“What do you love, Rumu?”
Developer: Robot House
Publisher: Hammerfall Publishing
Released: December 13, 2017
You know, as much as she was an awesome villain, System Shock’s SHODAN really didn’t do a lot of favours for the overseeing, benevolent AI community. One too many AIs get a god complex and suddenly we start expecting the worst from our ever-present artificial assistants. Now we think they’ll get fed up with cleaning up after us and decide that a bit of murder would finally stop all that pesky mess once and for all. Or they’ll come up with a psychotic plan to take over mankind because Issac Asimov decided to stop at only three laws of robotics before calling it a day.
So it’s surprising to see a game like Rumu come along and scold us for making such bigoted assumptions about its own AI housekeeper before we’ve even gotten to know her. As it turns out, much like that teacher from third grade that didn’t like you very much, even digital beings are capable of having other emotions beyond abject contempt for humankind. Perhaps we just haven’t given them much of a reason not to.
Rumu just so happens to see you playing as Rumu, a futuristic Roomba with adorable LED eyes designed for two vomit-inducing purposes: to clean and to love. As you would expect from a game about a robot vacuum cleaner, you’re tasked with cleaning the house of your eccentric creators while they are out doing more interesting activities like bike riding or arguing about the nutritional value of snack cakes. It’s a nice idyllic life for Rumu. That is until you discover that the house’s sentient AI, Sabrina, is trying desperately to keep something from you. And when the little dustbin starts becoming self-aware and a little too curious, your dust-decimating adventure soon becomes a search for your creators’ secrets.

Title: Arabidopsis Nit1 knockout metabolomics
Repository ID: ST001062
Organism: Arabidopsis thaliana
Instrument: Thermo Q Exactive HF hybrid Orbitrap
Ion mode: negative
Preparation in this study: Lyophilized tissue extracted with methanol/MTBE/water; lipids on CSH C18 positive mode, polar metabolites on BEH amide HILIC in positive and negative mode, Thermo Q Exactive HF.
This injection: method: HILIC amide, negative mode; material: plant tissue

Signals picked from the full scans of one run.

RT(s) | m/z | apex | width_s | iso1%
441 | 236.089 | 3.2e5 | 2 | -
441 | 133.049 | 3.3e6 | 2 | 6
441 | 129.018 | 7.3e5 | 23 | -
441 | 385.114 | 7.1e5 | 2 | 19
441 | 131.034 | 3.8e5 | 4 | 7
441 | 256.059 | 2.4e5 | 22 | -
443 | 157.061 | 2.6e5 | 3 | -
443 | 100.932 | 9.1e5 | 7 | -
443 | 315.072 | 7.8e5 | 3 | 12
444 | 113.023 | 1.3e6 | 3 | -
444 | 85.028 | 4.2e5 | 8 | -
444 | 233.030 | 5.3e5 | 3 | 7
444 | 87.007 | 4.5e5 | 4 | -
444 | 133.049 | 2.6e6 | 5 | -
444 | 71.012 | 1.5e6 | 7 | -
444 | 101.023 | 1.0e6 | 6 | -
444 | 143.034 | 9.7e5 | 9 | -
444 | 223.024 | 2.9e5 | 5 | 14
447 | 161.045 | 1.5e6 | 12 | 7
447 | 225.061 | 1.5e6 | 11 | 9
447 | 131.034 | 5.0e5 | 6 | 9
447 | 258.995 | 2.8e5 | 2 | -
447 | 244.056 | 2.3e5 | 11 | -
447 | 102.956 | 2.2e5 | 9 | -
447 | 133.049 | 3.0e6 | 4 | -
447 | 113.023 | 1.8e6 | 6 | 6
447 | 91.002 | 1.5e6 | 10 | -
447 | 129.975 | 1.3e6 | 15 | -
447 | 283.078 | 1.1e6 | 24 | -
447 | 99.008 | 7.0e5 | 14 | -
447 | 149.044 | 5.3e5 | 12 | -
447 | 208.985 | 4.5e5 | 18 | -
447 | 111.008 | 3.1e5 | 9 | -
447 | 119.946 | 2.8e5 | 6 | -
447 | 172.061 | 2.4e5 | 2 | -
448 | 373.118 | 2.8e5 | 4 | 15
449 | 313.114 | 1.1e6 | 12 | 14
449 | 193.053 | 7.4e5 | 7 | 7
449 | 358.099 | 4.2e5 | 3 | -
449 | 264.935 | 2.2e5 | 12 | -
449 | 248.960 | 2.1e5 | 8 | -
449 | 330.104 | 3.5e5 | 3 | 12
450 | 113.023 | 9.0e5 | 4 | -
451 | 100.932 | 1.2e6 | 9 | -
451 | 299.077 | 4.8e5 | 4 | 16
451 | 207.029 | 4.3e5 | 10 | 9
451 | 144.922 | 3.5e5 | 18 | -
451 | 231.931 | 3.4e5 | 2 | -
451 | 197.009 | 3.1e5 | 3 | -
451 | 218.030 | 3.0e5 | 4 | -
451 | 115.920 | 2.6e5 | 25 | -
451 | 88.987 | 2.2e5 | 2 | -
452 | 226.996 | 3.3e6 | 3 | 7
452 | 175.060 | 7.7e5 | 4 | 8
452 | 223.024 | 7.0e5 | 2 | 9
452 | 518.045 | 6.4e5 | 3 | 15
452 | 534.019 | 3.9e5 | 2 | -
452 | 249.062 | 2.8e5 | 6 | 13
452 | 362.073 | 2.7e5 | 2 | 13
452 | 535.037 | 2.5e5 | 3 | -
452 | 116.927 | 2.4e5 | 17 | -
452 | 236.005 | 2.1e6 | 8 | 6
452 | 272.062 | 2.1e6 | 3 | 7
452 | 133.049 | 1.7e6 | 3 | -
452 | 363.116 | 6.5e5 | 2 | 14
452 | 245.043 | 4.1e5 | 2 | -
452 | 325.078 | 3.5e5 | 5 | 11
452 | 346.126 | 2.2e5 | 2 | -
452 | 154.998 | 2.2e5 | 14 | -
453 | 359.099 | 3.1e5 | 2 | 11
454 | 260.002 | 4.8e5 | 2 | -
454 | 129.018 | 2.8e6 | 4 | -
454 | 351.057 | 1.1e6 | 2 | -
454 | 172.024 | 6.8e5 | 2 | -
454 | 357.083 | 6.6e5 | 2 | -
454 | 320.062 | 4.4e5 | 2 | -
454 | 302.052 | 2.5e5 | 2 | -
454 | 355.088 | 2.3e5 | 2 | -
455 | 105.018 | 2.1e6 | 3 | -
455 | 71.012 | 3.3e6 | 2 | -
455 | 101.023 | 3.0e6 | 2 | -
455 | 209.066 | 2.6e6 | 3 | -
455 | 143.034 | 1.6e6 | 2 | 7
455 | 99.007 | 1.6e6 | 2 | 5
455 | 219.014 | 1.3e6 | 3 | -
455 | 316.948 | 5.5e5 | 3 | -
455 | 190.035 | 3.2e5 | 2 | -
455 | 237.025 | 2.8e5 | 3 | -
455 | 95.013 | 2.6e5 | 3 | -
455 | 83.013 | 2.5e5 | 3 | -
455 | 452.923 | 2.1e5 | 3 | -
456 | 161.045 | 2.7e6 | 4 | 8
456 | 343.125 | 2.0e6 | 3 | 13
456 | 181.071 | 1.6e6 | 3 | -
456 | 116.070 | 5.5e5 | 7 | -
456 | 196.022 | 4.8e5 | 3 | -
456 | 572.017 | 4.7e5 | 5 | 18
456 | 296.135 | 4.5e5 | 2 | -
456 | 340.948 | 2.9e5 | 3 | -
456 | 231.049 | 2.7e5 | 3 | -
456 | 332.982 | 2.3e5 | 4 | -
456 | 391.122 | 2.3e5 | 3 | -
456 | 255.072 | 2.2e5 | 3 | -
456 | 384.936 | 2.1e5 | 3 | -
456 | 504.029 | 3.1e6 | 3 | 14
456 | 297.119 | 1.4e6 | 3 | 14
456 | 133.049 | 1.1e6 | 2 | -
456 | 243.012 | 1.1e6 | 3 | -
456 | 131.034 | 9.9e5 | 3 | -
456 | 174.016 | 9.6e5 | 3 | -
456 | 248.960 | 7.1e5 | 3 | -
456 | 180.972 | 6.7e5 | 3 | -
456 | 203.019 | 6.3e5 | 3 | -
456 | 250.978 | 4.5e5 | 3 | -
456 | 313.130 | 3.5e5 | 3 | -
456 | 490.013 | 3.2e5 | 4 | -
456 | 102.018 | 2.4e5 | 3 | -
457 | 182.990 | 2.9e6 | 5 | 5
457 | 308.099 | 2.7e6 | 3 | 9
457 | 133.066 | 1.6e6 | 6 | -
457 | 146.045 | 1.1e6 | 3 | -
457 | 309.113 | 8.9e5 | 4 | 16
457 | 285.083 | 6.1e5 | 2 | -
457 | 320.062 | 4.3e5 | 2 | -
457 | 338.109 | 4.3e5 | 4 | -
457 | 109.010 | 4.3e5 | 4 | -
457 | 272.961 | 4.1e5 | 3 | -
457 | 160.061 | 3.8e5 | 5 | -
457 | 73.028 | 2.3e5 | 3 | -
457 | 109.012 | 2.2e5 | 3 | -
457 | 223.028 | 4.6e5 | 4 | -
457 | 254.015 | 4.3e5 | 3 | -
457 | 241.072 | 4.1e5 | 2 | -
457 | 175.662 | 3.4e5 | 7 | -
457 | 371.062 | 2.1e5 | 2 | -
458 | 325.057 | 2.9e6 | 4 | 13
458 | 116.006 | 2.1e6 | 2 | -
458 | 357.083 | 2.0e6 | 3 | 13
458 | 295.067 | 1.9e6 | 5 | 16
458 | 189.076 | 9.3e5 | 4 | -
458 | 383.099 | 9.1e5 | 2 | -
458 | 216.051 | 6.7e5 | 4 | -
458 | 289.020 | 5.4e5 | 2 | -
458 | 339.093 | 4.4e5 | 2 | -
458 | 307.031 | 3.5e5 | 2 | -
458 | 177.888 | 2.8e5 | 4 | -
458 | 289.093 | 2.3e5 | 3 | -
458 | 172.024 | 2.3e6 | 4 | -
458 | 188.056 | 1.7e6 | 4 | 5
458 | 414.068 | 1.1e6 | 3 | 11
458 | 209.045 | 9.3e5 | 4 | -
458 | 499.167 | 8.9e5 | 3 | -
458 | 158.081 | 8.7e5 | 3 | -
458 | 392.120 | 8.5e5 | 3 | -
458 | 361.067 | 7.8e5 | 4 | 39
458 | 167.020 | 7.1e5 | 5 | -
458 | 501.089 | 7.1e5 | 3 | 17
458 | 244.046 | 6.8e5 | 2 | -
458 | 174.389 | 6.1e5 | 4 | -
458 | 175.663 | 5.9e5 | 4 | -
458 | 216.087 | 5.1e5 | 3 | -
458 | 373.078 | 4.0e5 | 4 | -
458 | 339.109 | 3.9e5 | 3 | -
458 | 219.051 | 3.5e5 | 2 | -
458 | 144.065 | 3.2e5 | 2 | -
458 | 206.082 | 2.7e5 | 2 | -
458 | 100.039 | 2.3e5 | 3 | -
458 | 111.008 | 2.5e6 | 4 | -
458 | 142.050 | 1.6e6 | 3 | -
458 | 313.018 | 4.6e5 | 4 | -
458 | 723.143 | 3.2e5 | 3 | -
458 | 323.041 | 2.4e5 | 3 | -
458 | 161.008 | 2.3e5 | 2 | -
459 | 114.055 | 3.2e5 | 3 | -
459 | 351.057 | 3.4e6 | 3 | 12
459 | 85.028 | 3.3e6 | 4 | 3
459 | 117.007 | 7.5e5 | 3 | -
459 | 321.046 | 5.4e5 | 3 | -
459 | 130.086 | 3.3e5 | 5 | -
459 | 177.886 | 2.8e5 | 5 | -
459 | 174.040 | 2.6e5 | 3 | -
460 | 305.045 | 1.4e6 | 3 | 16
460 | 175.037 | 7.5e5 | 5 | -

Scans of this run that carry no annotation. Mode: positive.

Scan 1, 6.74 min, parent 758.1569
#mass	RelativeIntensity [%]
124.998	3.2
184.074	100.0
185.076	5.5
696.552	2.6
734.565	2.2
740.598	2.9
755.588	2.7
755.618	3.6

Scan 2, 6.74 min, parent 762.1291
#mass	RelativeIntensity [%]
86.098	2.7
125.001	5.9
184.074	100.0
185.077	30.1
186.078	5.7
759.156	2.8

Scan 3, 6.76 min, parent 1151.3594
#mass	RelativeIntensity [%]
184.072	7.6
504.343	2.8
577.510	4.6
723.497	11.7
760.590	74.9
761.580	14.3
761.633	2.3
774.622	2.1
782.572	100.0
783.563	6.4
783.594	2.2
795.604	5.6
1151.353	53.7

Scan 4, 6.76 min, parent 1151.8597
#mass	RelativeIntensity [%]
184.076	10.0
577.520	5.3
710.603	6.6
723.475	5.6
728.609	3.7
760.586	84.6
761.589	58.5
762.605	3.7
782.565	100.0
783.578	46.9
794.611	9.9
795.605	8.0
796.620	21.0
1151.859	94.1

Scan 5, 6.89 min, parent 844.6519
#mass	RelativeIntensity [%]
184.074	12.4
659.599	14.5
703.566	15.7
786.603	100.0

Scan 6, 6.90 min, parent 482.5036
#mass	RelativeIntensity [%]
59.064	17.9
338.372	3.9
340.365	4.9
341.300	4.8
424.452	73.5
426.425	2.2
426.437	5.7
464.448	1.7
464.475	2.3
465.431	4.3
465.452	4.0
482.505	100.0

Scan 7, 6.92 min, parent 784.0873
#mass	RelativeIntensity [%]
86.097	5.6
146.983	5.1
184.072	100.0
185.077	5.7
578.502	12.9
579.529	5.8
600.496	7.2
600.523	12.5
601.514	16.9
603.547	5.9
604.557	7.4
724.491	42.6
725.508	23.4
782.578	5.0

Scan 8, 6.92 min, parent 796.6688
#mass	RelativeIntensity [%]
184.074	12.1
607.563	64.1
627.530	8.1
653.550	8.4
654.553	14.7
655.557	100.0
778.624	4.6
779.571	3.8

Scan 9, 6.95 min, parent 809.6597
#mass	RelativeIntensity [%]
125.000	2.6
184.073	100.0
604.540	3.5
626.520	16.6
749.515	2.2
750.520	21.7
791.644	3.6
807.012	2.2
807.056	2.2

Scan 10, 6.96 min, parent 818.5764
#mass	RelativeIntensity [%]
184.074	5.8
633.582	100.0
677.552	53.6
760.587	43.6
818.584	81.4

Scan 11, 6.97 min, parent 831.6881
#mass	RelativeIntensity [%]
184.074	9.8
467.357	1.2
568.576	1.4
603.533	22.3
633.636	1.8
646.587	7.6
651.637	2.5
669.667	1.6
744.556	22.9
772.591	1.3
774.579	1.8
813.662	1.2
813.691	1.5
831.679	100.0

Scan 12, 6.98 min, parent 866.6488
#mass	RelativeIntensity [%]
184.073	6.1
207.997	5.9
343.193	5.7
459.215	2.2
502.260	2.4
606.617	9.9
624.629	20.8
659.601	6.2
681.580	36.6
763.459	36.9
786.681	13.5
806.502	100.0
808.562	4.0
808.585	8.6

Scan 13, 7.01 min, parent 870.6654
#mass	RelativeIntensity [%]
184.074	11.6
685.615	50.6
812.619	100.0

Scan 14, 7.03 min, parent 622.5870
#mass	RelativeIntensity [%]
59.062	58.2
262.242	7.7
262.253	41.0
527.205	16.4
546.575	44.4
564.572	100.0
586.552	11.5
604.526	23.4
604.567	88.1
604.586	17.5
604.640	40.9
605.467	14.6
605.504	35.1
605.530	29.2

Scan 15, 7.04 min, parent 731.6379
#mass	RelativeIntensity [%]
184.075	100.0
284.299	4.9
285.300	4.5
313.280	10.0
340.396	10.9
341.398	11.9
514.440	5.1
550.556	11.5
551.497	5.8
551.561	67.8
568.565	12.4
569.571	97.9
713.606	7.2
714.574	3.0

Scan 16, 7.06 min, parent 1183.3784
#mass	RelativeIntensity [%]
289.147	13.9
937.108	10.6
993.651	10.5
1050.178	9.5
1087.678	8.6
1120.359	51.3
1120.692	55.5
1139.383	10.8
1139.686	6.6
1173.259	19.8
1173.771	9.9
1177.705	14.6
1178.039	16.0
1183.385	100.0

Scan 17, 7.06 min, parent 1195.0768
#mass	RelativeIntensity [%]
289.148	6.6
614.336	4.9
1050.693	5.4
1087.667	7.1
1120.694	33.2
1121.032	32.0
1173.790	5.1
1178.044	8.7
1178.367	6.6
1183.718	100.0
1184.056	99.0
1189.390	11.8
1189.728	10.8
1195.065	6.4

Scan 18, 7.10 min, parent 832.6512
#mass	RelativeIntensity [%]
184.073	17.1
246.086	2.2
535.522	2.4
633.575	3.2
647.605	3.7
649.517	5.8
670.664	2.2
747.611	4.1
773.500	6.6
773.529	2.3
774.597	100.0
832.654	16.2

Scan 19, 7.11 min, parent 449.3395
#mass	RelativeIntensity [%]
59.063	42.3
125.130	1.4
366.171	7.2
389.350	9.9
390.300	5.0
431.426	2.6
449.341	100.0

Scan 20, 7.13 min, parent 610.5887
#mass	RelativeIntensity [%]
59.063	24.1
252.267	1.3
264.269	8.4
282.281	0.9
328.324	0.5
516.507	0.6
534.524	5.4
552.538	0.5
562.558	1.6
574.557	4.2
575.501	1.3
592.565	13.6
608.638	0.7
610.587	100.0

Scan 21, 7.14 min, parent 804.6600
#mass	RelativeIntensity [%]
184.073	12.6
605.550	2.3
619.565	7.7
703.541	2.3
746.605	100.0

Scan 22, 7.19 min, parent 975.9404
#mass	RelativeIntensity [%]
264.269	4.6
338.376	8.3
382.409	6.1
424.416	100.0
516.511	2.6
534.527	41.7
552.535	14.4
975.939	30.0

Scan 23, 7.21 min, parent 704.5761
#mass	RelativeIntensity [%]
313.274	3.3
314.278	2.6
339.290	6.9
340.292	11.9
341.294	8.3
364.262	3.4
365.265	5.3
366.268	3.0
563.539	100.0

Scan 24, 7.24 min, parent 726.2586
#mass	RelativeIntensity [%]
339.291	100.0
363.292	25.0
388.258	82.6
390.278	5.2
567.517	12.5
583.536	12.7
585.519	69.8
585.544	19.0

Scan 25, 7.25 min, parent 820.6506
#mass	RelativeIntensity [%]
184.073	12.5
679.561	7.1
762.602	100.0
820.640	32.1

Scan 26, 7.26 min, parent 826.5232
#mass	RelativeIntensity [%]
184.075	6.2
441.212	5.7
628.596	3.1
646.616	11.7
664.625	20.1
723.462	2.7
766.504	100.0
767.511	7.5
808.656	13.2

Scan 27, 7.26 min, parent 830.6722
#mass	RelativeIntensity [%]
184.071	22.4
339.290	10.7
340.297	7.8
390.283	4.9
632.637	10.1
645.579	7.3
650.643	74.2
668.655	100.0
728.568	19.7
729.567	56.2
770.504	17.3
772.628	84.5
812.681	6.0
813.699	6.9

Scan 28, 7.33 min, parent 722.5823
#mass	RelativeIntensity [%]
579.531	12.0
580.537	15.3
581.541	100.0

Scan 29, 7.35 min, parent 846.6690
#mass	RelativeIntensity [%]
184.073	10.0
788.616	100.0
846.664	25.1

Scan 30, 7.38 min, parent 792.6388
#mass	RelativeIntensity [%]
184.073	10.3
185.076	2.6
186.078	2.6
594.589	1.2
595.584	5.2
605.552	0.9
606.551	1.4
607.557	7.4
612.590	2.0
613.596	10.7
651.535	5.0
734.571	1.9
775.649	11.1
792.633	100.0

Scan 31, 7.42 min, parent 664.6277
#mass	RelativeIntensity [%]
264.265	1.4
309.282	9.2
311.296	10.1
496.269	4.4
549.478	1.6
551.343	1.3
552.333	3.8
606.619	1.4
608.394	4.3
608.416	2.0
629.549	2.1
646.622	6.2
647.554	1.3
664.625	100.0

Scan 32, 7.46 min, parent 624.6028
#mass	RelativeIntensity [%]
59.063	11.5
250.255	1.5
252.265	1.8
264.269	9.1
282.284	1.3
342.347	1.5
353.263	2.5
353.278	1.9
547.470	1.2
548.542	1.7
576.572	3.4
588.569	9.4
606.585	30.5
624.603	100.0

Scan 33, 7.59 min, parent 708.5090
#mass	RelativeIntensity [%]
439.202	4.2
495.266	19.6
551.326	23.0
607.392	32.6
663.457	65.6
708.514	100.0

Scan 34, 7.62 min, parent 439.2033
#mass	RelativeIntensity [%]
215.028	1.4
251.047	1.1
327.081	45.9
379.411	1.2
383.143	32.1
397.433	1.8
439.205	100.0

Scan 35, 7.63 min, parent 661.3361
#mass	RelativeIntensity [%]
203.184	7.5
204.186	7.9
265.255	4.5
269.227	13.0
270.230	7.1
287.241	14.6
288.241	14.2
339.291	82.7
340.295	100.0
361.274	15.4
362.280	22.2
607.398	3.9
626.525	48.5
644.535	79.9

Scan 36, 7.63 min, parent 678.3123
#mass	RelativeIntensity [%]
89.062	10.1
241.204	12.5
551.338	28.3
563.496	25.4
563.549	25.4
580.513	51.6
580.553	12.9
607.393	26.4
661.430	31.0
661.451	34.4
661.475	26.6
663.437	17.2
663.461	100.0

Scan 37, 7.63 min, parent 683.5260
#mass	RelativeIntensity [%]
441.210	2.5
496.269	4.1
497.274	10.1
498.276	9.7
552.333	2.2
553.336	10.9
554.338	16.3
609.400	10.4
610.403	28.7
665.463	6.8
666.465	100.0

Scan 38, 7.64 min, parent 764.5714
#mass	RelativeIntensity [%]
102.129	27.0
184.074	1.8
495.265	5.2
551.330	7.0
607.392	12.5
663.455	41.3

Outside of cleaning up spills and broken tea cups, the game plays more along the lines of an isometric point-and-click adventure game. You can interact with text logs, have one-sided conversations with the house’s other sentient appliances, and use your handy “Data Vision” (aka: Detective Mode) ability for some circuit puzzle action.
However, it becomes apparent early on that the gameplay is taking the backseat on the story’s emotional rollercoaster. Puzzles are pretty and straightforward, with solutions that basically boil down to “find the text log with the password to the locked door” or “use Data Vision to reroute power to/away from an appliance”. Not that this is really an issue for me, mind you. It’s clear that the game is more focused on delivering a compelling narrative than brain-taxing puzzles. But a little bit of a challenge definitely could help the game’s three-hour playtime feel a little more satisfying.
That being said, I think Rumu’s greatest strength lies in its storytelling. I’m still amazed at how well a story about a happy little robot vacuum cleaner could offer both a gripping mystery and thought-provoking concepts surrounding the notion of successfully giving emotions to AI. What really stood out to me, however, was the wonderfully-written relationship between Rumu and Sabrina, which only became more complex and relatable as the story unfolded. It’s just fascinating to watch Sabrina transition from this nurturing and almost motherly figure to Rumu at the start of the game to something significantly more aggressive as he becomes more curious and rebellious.
And when accompanied by a sleek futuristic art style and beautifully poignant soundtrack, it all works together to create a compelling sci-fi tale of love and loneliness. Even if it could use some more challenging puzzles, Rumu more than makes up for it with a captivating mystery and a strong, if surprisingly empathetic antagonist.
Cleaning up spilt tea and broken ceramics has never been so captivating